The Mayo Clinic defines Seasonal affective disorder as “a type of depression that’s related to changes in seasons.”
It often occurs around the same time each year, typically beginning in the fall and continuing into the winter months. However, as mentioned, SAD can also occur in spring and/or early summer.
Common symptoms include a lack of energy, moodiness, sleep cycle problems and depression.
SAD is often misunderstood. As we have seen, it does not discriminate based on where you live. It can affect you in Maine just as much as in Florida.
What is more, it is related to a multitude of factors. These include an individual’s circadian rhythms (biological clock), serotonin levels (mood) and melatonin levels (sleep patterns).
All of these are directly affected by the weather, change in seasons and your living arrangements and personal habits.
For example, lower amounts of sunlight can cause serotonin levels to drop. Additionally, if you spend a lot of time indoors, especially in a badly lit environment, it can affect your sleep and eating patterns which in turn alters your biological clock.
By the way, this is why NASA astronauts have to be very careful with sleep, since they are in space the light situation is quite different, and it can really confuse their biological clocks if they are not careful to maintain strict sleep regimens.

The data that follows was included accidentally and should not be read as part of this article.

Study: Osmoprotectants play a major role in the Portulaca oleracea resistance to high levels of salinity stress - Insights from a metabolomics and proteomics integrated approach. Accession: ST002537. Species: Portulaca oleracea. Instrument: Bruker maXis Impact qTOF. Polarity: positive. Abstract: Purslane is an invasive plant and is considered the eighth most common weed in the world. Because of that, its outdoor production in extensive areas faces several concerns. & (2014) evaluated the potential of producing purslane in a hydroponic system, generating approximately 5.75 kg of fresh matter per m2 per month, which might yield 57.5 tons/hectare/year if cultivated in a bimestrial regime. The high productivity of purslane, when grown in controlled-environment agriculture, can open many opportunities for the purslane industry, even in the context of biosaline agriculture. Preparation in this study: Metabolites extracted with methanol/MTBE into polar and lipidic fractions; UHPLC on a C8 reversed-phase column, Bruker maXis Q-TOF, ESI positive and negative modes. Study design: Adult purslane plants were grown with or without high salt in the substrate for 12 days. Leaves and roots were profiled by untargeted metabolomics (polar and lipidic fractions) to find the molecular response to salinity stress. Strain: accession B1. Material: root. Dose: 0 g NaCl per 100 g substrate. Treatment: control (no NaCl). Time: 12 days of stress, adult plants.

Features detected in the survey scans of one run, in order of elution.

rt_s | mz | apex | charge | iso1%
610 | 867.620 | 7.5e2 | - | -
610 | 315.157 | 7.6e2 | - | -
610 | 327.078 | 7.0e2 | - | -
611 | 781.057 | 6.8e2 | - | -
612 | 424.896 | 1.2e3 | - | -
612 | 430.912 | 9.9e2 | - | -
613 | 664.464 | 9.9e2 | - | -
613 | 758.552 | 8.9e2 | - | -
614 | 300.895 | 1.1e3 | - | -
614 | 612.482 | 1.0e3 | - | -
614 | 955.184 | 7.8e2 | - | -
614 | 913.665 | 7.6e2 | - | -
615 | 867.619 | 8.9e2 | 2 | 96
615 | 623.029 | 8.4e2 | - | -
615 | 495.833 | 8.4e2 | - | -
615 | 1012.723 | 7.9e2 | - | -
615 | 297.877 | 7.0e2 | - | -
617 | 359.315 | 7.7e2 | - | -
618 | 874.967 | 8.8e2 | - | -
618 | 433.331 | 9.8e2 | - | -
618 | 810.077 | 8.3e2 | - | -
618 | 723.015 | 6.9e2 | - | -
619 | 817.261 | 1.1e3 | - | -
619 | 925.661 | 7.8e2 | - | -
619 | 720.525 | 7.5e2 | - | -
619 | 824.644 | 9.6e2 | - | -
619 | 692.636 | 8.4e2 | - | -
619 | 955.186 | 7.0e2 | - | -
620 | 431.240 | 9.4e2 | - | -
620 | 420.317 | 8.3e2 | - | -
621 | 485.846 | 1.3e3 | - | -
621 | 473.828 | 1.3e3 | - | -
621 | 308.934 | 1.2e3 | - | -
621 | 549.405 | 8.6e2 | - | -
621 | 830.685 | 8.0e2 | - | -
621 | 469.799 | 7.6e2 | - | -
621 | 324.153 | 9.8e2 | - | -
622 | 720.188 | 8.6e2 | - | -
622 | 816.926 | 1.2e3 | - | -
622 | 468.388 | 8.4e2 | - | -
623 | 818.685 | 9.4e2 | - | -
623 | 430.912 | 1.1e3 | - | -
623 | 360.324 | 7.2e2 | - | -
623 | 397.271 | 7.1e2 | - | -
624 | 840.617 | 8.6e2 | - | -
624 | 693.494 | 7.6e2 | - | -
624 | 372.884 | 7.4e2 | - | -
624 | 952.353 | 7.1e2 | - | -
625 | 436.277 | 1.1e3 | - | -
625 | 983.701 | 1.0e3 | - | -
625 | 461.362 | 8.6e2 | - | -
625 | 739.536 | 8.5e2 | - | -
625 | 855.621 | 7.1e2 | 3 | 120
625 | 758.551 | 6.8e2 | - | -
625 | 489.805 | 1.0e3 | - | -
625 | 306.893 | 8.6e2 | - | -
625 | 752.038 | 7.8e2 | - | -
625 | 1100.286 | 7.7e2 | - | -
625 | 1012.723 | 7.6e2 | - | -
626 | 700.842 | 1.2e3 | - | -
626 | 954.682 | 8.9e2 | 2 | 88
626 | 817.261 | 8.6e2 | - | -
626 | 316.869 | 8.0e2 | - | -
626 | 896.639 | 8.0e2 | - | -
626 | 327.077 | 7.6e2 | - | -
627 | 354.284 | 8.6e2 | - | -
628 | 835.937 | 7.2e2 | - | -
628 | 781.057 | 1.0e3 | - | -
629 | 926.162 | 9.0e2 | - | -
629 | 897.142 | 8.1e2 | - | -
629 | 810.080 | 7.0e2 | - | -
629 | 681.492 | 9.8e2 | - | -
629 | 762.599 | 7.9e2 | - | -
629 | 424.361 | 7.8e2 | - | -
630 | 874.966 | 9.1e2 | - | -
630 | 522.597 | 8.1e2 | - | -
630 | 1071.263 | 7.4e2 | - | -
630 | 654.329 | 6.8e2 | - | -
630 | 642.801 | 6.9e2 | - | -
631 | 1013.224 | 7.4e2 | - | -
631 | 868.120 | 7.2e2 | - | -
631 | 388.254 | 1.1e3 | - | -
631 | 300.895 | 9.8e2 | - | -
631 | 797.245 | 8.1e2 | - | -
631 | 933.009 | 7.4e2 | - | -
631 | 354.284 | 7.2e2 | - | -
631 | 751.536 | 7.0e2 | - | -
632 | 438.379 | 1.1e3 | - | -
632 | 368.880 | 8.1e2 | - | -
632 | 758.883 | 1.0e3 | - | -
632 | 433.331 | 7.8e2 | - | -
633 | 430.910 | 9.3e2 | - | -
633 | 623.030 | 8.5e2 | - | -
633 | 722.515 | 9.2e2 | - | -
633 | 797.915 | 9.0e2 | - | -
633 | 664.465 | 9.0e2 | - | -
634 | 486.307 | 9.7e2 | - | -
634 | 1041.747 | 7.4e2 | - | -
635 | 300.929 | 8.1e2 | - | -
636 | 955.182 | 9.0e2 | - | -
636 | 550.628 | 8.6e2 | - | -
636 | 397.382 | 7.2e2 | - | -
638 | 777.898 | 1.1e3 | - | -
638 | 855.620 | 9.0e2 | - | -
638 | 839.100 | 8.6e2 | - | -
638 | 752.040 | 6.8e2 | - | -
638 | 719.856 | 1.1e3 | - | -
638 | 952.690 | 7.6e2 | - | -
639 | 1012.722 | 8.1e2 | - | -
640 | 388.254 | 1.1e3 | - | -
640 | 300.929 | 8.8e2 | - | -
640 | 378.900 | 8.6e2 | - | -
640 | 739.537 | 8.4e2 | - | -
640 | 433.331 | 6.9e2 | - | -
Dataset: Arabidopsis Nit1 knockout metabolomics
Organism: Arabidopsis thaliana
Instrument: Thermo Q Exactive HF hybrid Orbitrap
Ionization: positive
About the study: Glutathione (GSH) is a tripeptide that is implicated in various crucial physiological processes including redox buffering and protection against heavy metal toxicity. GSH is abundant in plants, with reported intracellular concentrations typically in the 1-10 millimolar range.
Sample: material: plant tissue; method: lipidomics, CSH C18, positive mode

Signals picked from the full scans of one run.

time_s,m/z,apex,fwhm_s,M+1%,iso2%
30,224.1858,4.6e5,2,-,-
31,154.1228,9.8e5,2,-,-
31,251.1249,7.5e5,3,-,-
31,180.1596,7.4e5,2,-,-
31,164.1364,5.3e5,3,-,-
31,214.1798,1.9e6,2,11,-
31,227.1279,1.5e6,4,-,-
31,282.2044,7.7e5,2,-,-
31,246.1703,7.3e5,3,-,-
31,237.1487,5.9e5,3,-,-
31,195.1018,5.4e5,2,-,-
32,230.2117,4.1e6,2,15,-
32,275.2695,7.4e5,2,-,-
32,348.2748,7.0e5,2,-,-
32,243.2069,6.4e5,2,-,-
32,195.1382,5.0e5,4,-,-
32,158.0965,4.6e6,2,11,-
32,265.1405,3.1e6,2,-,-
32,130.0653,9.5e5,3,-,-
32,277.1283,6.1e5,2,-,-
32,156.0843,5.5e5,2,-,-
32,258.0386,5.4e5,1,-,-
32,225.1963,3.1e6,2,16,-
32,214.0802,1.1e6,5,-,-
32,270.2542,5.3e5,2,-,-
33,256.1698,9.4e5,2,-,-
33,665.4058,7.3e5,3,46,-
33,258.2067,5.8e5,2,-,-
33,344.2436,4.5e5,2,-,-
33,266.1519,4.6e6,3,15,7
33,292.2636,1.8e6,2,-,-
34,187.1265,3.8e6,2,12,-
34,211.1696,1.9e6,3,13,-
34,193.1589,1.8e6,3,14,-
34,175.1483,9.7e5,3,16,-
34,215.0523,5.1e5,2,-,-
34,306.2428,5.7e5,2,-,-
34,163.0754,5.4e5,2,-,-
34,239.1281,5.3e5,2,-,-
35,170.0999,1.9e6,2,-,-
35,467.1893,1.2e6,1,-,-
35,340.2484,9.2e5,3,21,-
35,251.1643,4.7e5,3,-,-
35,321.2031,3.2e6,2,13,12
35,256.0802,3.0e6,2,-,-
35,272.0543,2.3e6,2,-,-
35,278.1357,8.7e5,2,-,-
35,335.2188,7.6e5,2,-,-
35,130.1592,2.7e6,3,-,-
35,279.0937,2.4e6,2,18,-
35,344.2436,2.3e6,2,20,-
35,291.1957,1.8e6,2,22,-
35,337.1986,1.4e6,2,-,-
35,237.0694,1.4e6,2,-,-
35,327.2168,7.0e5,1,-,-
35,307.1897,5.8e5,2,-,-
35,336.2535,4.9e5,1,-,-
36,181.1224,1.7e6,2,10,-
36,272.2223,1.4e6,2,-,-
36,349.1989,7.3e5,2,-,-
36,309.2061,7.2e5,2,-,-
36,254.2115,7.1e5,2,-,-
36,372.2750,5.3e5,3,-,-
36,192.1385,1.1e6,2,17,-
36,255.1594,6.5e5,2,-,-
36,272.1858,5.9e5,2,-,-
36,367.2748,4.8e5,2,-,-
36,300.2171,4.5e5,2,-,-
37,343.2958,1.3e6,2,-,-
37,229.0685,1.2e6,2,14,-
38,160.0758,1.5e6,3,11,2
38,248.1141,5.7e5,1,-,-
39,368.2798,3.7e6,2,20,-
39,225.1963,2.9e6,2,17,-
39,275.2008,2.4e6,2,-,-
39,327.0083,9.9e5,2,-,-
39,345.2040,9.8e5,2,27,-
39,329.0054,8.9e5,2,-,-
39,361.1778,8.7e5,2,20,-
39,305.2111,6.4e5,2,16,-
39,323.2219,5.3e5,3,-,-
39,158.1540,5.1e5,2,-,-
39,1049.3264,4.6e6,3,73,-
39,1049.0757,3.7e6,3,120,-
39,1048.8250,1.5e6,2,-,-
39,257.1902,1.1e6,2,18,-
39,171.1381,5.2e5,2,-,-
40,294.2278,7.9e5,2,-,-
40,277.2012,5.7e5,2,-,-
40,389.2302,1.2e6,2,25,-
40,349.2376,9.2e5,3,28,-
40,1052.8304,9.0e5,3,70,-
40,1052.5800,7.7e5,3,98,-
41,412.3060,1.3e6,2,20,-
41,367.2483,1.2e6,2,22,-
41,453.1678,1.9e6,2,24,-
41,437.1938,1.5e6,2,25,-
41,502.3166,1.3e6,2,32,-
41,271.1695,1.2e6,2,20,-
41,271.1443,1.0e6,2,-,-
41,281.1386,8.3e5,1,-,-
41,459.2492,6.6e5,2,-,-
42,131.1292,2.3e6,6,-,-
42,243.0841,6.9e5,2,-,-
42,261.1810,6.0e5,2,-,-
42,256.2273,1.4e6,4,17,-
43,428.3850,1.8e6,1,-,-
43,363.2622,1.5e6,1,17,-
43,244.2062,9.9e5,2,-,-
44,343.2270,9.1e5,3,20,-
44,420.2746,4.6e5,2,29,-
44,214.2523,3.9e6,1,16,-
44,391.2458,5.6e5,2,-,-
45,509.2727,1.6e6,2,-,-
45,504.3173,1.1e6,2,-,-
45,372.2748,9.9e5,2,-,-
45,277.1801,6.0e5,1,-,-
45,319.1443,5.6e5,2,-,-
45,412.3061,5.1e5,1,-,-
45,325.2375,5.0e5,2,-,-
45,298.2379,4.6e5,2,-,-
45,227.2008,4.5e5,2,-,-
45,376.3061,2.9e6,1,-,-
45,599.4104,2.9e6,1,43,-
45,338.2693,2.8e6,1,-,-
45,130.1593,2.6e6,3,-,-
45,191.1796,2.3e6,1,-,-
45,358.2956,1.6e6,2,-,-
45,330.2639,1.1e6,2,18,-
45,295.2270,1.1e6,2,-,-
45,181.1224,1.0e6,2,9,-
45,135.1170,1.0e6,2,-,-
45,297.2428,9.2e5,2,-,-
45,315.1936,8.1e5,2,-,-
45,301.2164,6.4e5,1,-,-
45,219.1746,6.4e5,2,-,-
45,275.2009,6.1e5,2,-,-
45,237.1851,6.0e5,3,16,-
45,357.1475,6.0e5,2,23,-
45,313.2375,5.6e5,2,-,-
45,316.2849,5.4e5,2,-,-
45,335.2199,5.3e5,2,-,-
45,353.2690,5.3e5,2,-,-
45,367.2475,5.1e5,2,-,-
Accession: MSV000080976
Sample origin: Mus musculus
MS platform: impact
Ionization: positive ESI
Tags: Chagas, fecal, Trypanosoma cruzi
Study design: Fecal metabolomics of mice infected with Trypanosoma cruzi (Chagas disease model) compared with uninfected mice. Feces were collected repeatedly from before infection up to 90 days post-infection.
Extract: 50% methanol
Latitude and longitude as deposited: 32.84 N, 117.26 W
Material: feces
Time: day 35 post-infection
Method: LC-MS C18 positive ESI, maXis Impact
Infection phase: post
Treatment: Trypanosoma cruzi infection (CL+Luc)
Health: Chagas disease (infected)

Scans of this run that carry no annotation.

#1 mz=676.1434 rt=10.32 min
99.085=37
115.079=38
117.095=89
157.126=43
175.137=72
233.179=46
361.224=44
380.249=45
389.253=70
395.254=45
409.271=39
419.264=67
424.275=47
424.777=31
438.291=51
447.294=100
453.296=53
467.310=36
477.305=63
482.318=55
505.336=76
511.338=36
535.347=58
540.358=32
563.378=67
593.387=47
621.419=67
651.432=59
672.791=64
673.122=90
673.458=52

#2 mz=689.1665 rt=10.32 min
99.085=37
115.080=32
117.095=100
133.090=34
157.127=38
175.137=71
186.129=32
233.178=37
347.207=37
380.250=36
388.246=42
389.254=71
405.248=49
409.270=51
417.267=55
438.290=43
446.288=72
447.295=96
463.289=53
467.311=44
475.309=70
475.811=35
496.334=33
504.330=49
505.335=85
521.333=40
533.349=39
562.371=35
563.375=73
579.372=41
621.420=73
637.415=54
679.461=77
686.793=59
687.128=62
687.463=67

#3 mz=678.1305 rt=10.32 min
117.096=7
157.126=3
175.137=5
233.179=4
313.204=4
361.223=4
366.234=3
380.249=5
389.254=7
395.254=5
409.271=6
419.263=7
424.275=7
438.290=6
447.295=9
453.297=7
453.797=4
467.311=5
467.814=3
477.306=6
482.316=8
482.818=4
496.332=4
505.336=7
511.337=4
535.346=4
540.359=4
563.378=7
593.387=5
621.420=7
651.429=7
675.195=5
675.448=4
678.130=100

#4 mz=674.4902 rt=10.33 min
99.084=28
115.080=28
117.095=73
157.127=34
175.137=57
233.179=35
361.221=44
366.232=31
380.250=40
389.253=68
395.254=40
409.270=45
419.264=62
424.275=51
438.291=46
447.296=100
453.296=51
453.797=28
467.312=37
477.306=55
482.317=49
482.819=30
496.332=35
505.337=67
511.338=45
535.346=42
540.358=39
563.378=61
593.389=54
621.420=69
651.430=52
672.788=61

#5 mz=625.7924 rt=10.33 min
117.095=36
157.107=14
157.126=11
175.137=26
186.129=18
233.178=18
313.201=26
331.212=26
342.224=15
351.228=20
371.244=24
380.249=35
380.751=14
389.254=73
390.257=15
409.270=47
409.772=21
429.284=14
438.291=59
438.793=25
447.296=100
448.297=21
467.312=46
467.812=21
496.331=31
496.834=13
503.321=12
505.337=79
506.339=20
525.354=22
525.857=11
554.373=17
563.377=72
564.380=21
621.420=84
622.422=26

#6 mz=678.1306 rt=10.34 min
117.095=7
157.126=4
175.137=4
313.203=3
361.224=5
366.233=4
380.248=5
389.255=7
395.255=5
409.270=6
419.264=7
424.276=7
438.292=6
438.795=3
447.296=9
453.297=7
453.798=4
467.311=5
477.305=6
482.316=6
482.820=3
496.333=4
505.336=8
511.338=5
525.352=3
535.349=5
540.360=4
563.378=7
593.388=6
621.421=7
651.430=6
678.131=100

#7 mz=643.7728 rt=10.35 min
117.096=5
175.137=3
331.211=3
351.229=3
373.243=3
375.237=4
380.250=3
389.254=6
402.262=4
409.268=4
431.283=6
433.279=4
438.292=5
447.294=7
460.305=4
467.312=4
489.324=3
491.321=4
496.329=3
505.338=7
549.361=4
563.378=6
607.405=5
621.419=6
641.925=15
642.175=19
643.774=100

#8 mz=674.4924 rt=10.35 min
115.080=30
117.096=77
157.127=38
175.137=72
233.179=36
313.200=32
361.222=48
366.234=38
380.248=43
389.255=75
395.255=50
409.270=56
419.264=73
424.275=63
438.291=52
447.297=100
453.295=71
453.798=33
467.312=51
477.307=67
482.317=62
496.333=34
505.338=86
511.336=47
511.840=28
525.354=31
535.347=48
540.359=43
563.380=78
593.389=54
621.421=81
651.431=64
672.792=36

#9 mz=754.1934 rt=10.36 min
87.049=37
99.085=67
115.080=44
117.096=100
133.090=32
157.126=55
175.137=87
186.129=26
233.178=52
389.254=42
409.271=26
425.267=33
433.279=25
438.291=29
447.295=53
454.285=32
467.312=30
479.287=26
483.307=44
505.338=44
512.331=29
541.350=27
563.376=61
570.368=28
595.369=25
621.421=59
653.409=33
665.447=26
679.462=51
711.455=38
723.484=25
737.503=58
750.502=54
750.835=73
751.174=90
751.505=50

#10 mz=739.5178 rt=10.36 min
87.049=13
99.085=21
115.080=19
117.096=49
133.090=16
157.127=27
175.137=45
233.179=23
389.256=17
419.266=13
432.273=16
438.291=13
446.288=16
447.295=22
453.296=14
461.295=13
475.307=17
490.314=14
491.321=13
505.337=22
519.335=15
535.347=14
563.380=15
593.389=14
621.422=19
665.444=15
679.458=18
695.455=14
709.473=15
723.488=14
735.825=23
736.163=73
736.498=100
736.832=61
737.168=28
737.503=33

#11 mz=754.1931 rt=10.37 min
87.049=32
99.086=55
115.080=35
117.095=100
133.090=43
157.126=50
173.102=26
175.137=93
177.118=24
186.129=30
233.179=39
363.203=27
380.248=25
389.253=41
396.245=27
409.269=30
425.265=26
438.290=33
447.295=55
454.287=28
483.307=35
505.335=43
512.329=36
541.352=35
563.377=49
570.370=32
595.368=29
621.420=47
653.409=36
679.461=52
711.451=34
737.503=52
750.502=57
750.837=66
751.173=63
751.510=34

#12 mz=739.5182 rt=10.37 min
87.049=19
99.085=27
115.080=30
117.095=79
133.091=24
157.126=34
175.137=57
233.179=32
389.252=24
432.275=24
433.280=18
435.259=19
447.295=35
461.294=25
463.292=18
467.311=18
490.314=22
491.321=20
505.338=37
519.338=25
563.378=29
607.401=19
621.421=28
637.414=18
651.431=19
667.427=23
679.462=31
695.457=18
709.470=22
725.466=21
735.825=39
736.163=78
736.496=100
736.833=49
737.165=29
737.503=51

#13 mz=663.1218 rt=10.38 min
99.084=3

So, while seasonality affects our moods and plays a critical role in SAD, there are other lifestyle and coping factors that can worsen its affects. Thankfully, there are ways to mitigate SAD.
Conclusion – Overcoming the Winter Blues
Many treatment methods exist to help people overcome SAD. The most common are light therapy (phototherapy), medications and psychotherapy.
While these are all perfectly viable options, being mindful of how you respond to feelings related to SAD can also help.
For example, ensuring you get a proper amount of sun each day and spending time outside are very important.
Often, if we start feeling down we can withdraw and go out less which in the case of SAD only serves to accentuate its symptoms.
Also, getting enough sleep, maintaining proper patterns (not staying up later during certain times of the year), eating health foods and ultimately remaining engaged with others and activities can go a long way to moving beyond the winter blues.
Nevertheless, I want to reiterate that if you are experiencing feelings related to SAD or depression, definitely take the first step and talk to someone about them. As always, we at IMPOWER are here to help.
For more information, or to schedule your next visit via telehealth, call our Centralized Referrals and Scheduling Department at (321) 639-1224; Option 2 or visit our homepage.
Also, don’t forget that we are now offering no cost mental health services statewide through telehealth to children and adults who have been impacted by COVID19. Find out more here.
 University of Florida Health, Seasonal affective disorder.
 Mayo Clinic, Seasonal affective disorder (SAD).
 NASA, Sleeping in Space.
 Space.com, Sleeping in Space: How Astronauts Get a Good Night’s Rest.
 Mayo Clinic, Seasonal affective disorder (SAD).